A day of chickens and bees

This morning I strolled down to the allotment to see if the ground had dried out. It hadn’t. I give up – the weather either bakes the soil to a crisp or it’s 6 inches under water!

I went to the greenhouse and watched the chicks. When I arrived they were roosting in the nest box together. As I opened the doors they came out ready for breakfast. I topped up their bowl with growers pellets and threw a handful of sunflower seeds and porridge oats for them to enjoy. Whilst refilling their water bowls, I remembered I had meant to clean out their old bedding before introducing the new chick.

I swept out the greenhouse floor and the nest box. The cream legbar wasn’t particularly impressed with my hard work and hid behind Leia. Neither of them appear to have worked out how to use the perch either. Cliff swung by and has offered to find a piece of suitable wood for a perch. Next I walked down to the main coop to retrieve the sawdust for the chicks.

All the old girls were there, enjoying the morning sunshine which contained a fair amount of heat. No eggs but then it was early. I left them scratching for treats in order to finish sorting out the greenhouse. I filled the nest box deeply and put a later of sawdust across the floor. They both seemed to enjoy making a mess in it within seconds of me finishing!

Steve swung by and announced the kettle was on. Using this as a timely excuse, I went to join everyone at the clubhouse. The usual banter over tea was followed by Steve asking for my help in checking the bees. We haven’t checked the hives for a while due to the weather being too windy and/or wet. We suited up and Steve got the smoker going.

We started on the first of the nuc boxes. There was the Queen but almost no eggs and a sealed Queen cell. This means the old Queen is going to be superceded with the colony hatching a new one. The future of this colony rests on whether the Queen cell successfully hatches, she gets mated, and begins to lay. Nuc box number two, had an unmarked Queen who seemed to be laying eggs. If the colony grows and the new Queen is productive, it might survive the winter. The third hive was significantly bigger with a much stronger colony. Quickly, we spotted lots of eggs which shows the Queen is doing a good job and Steve spotted her on the side of one of the brood frames.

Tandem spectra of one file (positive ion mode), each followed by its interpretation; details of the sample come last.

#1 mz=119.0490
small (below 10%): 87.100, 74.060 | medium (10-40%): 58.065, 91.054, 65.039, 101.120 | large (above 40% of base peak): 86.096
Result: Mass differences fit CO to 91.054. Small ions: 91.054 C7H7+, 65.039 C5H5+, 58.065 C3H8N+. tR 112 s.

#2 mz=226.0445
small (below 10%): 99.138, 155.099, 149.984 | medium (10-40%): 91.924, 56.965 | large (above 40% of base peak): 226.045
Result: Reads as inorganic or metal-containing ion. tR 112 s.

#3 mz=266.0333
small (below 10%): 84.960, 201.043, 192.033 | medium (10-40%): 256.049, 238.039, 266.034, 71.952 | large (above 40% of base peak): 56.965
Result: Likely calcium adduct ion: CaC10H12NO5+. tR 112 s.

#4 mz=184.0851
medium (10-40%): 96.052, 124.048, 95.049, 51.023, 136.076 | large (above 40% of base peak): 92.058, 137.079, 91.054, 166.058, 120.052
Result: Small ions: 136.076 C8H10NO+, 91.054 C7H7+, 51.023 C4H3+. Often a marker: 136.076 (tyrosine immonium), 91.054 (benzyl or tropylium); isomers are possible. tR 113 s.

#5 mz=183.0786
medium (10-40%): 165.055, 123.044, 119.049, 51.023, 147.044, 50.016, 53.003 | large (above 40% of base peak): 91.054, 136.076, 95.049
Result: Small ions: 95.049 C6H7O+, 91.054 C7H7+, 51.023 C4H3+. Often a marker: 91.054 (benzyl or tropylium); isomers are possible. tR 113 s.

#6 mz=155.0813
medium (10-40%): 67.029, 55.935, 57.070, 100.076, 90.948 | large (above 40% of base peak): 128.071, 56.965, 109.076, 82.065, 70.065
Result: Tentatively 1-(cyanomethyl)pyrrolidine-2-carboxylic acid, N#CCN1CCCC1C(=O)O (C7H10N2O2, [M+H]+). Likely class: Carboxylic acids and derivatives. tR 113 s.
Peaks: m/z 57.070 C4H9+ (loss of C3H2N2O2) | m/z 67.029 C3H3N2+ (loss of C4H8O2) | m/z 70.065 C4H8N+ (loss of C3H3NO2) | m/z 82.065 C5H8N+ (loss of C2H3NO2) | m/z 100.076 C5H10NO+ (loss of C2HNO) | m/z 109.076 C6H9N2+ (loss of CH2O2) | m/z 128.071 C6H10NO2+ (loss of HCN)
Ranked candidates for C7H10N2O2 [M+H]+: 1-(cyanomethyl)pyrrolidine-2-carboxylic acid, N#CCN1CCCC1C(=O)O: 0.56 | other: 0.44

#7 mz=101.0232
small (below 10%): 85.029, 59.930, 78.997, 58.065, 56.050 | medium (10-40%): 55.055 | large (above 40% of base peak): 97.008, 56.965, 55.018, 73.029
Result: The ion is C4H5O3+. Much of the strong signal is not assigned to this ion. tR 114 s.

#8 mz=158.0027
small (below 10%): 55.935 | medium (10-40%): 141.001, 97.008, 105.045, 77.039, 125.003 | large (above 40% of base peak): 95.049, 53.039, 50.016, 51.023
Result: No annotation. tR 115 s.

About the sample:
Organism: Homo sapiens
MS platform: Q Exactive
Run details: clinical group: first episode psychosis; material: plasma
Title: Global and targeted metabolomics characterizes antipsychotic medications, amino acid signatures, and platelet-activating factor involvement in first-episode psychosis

The last hive on the community garden is the biggest. We searched carefully but quickly as the wind was beginning to rise. I found some eggs on a frame in the top brood box and we didn’t bother checking anything else. This hive can be a bit temperamental, especially in windy conditions.

Unfortunately, the hive on Phil’s far plot is Queenless, eggless and being attacked by wasps. It is likely that this colony won’t survive.

The final hive, the biggest by far, has been split four times this summer. It continues to thrive and we are hopeful that this colony will winter well. Steve is hoping that three hives will survive with the potential of both nuc boxes. The colonies in the nuc boxes will winter in there before being transferred into a wooden hive in the spring.

We put all the bee equipment away and adjourned to the clubhouse to catch up with everyone. Before I left, I changed the water in the main coop, chatted to the girls and collected three eggs. I had a quick check of the cockerels and their girls, topping up their water and giving them their treats. I had a slight disagreement with one of the cockerels, he tried to attack my shoes. I fended him off by with my foot and giving him a dressing down. There can only be one top chicken. Today it is me.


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